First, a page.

26. Hi Michael,

    My landlord sold the house and told me via text ~ the beginning of June that I "need to vacate no later than August 31, 2016". They are saying my prepaid last month's rent will only be applied to the month of August, even if I were to move out August 1. I don't think this is legal but I cannot find it specifically in the tenancy act. All I can find is that I can leave earlier with 10 days notice, but does this ultimately mean they are *required* to refund my last month's rent if already paid for the month (July), or not require a payment for the month of July if I give notice in June?

    ReplyDelete
    Replies
    1. Hi: Firstly, you are not required to move simply because the landlord sold the house. Your tenancy continues whether the landlord sells the house or not. The purchasers become your new landlords. If the purchasers want to move into the house then they need to serve you with a Form N12. This can be done on behalf of the purchasers by your current landlord or by the purchasers themselves after they close the transaction and own the house. The N12 form is NOT a text message. The N12 requires a minimum of 60 days notice to the end of term. As we are currently in June, the earliest the N12 could terminate your tenancy for is August 31. Note that this is a minimum notice period and not a maximum. In my view, landlords who are selling a property with a tenant should coordinate with the tenants a reasonable date for moving if the purchaser wants to occupy the premises. As a tenant occupying the premises you have rights including a right of security of tenure. While you can be evicted for Landlord's own use, or purchasers own use, the timing of such an eviction is not as absolute as some landlords think it is. If moving is difficult for the end of August you can always seek more time from the landlord and tenant board.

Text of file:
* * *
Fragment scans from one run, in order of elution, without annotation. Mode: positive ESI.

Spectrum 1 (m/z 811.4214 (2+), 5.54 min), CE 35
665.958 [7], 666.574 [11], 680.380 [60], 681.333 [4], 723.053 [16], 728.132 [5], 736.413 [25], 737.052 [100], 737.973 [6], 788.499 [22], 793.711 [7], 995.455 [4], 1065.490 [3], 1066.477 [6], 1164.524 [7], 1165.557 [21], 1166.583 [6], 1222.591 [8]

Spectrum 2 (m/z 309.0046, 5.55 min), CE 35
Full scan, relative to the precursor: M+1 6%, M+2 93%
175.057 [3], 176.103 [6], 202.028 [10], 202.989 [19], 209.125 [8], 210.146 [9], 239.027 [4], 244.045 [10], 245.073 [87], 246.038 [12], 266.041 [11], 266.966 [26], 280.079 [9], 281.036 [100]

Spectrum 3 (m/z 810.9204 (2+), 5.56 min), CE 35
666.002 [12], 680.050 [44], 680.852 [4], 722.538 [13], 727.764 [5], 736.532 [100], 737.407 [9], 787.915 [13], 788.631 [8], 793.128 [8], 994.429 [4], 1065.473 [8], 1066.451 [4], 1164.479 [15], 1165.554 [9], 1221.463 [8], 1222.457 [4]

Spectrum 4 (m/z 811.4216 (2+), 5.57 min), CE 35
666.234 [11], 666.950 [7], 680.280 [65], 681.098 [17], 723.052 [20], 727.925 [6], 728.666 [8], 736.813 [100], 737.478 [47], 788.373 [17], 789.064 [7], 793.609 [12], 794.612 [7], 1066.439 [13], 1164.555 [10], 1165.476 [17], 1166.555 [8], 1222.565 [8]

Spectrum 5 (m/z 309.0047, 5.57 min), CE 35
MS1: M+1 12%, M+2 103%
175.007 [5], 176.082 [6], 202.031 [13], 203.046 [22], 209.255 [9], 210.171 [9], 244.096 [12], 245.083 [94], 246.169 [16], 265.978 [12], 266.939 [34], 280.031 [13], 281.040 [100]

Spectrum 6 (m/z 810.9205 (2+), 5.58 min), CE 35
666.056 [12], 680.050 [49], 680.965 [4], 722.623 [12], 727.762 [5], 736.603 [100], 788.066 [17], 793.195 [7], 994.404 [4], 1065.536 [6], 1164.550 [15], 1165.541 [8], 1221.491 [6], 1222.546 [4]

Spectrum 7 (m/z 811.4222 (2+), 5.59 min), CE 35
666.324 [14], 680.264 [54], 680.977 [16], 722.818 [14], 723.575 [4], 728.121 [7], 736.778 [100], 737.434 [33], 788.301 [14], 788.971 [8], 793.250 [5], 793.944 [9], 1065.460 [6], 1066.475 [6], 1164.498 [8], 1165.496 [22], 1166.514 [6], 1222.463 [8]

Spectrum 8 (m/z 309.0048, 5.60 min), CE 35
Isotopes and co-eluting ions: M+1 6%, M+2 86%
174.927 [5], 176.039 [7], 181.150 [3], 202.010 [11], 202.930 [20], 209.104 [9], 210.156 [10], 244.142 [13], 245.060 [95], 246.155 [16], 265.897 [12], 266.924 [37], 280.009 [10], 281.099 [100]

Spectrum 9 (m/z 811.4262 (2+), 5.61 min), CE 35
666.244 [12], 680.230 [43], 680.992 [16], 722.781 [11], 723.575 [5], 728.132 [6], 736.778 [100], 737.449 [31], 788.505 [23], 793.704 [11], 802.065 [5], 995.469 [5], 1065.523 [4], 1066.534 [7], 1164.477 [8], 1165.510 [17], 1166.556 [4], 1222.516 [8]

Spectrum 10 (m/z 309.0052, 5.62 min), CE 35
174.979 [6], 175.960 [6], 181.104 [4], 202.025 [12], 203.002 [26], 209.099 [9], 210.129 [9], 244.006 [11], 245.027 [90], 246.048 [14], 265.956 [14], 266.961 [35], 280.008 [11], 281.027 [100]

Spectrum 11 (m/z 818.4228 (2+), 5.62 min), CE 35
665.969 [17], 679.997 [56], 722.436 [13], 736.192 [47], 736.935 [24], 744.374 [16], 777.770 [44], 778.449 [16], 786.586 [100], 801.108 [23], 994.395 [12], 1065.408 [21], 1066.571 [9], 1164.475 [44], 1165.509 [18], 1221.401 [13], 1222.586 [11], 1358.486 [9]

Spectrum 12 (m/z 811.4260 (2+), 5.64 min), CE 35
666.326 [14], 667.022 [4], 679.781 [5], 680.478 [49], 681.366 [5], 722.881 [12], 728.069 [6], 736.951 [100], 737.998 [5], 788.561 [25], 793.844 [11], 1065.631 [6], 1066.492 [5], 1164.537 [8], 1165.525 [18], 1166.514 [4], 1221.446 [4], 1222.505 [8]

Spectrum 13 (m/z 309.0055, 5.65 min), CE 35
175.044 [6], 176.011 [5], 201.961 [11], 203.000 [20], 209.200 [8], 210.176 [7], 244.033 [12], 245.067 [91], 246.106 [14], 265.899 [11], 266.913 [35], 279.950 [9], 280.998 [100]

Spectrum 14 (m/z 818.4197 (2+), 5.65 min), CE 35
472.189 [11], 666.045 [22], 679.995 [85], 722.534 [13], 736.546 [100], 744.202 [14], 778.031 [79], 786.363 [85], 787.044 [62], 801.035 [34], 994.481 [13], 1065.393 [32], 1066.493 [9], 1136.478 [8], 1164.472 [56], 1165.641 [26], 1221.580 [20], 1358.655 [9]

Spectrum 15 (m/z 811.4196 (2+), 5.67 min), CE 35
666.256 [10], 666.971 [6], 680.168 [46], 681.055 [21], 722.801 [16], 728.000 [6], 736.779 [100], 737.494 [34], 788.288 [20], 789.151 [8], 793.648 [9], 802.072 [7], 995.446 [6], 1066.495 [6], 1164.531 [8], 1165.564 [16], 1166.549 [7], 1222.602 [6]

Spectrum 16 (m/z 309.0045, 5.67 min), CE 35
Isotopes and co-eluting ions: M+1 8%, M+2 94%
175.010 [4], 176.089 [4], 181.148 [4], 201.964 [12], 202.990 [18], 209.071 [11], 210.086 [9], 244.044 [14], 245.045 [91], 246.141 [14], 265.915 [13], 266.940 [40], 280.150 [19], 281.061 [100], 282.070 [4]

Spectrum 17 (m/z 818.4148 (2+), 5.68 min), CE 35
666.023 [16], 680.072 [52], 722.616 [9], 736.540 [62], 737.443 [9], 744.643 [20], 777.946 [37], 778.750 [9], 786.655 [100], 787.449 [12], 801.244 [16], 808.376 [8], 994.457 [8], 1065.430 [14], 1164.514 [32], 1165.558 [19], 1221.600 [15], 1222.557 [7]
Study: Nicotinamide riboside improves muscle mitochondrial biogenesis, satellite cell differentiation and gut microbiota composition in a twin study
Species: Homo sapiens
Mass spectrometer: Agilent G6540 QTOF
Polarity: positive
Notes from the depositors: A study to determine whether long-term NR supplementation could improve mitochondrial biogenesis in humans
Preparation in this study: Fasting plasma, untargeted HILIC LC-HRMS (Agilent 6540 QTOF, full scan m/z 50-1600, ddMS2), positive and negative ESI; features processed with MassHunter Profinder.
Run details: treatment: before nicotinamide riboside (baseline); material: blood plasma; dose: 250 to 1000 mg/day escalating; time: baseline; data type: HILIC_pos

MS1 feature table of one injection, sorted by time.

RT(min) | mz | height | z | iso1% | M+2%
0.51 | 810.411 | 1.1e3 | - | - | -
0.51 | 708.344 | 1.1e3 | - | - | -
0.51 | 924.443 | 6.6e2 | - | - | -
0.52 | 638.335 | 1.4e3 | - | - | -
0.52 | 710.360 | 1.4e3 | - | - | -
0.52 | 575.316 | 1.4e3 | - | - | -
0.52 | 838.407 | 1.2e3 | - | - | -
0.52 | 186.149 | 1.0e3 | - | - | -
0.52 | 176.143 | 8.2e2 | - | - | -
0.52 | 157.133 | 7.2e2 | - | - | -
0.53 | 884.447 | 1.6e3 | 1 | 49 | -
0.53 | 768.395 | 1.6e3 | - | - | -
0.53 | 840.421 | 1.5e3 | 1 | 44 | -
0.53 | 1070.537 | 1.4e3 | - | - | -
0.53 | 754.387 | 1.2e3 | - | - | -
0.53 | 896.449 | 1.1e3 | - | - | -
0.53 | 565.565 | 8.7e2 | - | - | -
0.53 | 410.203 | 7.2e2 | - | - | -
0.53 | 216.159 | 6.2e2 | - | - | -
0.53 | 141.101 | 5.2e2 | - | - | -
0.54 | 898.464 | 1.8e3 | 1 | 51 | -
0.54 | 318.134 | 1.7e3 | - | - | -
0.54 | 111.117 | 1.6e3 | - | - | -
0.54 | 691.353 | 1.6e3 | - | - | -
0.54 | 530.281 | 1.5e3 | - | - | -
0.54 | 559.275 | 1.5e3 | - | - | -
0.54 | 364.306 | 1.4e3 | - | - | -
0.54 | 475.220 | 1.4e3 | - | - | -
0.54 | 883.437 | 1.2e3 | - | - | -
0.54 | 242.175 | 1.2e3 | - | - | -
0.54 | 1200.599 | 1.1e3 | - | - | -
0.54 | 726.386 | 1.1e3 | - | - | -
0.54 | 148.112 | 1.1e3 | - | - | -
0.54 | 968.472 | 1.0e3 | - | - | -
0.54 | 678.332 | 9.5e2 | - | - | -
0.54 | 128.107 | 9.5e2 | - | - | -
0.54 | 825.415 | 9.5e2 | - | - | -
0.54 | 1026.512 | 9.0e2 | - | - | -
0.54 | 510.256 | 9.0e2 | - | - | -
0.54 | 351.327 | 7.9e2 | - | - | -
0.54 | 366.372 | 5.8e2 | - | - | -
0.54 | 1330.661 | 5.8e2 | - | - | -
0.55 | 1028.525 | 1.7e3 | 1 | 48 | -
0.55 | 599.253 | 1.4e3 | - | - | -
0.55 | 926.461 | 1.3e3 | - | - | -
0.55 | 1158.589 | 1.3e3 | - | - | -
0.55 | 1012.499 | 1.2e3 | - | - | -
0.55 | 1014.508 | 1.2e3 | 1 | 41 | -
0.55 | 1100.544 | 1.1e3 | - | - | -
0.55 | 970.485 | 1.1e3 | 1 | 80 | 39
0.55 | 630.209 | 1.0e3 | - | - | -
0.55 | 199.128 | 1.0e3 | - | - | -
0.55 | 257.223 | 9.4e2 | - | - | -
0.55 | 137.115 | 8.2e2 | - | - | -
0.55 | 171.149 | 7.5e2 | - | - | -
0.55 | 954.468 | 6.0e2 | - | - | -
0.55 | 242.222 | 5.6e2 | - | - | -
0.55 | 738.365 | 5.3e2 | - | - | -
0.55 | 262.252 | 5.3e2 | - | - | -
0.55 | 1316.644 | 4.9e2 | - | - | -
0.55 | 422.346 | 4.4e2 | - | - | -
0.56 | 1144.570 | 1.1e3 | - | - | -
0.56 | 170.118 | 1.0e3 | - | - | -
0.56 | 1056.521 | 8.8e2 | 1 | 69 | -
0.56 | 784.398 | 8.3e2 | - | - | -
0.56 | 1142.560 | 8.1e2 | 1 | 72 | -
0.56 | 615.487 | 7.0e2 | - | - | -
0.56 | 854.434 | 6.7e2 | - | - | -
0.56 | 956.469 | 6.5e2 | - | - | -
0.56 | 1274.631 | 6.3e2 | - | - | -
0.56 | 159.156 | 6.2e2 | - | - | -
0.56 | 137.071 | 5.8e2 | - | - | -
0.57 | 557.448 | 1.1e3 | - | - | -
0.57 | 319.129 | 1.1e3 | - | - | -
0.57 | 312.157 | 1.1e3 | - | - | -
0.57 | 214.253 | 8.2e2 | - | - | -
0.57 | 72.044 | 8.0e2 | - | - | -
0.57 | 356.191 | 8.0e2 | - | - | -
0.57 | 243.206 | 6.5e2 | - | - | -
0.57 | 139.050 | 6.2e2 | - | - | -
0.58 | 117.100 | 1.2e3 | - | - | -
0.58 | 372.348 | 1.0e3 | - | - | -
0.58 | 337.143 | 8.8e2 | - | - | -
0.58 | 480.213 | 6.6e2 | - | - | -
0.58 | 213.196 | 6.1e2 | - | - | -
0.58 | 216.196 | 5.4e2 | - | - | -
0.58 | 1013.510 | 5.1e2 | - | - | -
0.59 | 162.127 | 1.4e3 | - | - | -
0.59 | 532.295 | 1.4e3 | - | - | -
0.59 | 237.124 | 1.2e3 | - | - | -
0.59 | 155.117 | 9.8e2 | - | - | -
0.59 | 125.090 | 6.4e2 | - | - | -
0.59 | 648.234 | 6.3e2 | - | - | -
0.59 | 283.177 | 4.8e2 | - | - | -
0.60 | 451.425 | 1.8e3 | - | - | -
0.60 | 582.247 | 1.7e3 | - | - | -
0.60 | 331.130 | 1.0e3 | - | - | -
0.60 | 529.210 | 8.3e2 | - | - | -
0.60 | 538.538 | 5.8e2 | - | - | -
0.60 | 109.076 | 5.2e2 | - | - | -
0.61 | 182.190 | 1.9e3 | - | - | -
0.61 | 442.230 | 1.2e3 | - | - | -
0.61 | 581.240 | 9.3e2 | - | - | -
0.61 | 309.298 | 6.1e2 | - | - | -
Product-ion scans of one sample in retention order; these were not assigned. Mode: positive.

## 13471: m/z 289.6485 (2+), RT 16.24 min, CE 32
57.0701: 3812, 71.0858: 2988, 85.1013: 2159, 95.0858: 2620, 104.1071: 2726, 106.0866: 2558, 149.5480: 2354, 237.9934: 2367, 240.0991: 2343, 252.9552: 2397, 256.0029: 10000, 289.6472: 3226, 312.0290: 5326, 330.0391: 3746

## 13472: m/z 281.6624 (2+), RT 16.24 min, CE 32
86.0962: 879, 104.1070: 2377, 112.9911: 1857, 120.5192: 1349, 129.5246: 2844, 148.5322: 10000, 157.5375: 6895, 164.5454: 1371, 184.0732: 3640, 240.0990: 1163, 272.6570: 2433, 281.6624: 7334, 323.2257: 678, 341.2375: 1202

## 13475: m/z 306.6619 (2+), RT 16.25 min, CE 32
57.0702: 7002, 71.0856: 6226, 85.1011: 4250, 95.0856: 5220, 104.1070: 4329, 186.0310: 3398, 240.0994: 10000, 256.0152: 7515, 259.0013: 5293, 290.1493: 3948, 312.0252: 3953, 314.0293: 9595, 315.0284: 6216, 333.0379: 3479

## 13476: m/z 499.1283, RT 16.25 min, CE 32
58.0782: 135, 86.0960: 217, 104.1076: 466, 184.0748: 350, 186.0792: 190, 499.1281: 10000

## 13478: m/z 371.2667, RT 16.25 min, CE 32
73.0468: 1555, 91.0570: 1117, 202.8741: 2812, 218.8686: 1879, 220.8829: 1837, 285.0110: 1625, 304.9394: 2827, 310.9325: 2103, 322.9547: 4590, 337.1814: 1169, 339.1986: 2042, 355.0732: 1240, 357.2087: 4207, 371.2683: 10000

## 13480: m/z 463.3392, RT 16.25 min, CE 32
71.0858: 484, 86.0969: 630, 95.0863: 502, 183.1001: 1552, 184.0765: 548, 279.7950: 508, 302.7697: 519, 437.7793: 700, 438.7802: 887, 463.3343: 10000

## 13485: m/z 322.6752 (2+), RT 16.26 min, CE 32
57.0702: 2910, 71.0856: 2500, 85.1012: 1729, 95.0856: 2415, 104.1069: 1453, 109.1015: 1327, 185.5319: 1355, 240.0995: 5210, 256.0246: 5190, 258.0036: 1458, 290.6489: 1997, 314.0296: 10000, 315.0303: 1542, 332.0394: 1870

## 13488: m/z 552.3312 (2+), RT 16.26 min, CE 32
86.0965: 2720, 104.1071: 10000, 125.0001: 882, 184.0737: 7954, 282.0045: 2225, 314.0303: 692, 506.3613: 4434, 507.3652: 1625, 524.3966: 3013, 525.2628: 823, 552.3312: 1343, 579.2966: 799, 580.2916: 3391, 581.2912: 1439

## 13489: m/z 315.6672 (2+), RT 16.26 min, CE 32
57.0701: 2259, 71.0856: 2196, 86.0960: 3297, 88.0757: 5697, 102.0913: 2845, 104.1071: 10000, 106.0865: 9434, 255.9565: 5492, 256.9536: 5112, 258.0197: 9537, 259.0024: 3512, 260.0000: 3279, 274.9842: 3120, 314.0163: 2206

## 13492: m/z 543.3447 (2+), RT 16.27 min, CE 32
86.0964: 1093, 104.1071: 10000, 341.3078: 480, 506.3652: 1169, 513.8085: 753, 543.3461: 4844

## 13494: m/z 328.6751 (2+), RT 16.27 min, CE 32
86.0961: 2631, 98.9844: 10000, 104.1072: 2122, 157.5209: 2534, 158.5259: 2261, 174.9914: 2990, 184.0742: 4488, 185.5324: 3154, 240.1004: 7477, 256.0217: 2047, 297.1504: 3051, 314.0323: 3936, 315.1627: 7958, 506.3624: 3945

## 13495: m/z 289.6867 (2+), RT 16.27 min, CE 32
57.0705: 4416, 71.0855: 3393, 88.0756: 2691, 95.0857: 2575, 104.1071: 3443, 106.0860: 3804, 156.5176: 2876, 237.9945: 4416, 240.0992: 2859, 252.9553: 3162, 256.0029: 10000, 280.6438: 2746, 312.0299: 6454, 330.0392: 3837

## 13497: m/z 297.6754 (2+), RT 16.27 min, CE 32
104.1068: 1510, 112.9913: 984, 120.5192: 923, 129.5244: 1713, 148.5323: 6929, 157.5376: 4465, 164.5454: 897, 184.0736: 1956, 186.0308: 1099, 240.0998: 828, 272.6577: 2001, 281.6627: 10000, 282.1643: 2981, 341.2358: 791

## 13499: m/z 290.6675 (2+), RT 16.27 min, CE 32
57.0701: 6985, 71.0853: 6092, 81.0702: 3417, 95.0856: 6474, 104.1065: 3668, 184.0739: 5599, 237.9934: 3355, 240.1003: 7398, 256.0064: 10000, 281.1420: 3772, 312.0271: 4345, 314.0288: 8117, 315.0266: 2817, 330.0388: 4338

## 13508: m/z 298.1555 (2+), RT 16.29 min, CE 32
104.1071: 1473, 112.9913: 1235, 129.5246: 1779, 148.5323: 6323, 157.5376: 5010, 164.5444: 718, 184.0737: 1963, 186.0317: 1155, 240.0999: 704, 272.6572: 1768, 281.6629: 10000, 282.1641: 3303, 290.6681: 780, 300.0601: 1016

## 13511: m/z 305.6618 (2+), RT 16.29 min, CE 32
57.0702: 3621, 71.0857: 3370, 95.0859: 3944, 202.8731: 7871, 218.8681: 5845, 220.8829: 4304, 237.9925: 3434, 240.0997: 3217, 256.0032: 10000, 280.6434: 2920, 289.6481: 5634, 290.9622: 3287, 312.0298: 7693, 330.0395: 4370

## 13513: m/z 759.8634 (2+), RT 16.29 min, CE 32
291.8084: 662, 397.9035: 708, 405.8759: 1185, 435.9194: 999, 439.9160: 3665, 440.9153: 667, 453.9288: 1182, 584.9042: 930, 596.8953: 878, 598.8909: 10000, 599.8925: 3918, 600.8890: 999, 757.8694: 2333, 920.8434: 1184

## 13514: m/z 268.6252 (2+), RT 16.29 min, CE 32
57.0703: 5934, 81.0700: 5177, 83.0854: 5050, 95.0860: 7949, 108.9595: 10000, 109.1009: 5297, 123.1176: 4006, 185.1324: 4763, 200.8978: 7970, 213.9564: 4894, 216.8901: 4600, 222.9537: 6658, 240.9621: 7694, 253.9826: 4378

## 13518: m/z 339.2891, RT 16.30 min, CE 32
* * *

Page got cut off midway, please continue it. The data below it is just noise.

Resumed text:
To your question. If you move on 10 days notice the balance of the prepaid rent is refundable. Hence, if you pay July rent and then move on say July 12, you are owed the remaining amount of July's prepaid rent and your last month's rent that is on deposit. You won't find this written explicitly anywhere in the Residential Tenancies Act. It flows from the way the RTA works. You pay rent for the term of your tenancy. You don't pay rent after your tenancy terminates. Giving 10 days notice to vacate is a lawful mechanism to terminate your tenancy. The prepaid rent is not a penalty or bonus that the landlord gets to keep.

      If your landlord is out and out saying that they are not going to return your Last Month's Rent deposit (don't forget the interest that you are owed) if you move out early you may want to think long and hard about paying July's rent. While technically a self help remedy that is frowned on by the Board the alternative is that you are going to have to chase your landlord for a refund if you pay July and move out August 1. Given the landlord's statement to you (that you don't get a refund) you will have to apply to the Landlord and Tenant Board, get an order and then find the landlord to enforce the order. Sometimes a little self help is best. If you are certain that you are moving out for August 1 then of course you can give your notice and then the Last Month's Deposit will apply to July and nothing will be owed by you to the Landlord.

      Good luck

      Michael K.E. Thiele
      Quinn Thiele Mineault Grodzki LLP
      www.ottawalawyers.com

      Delete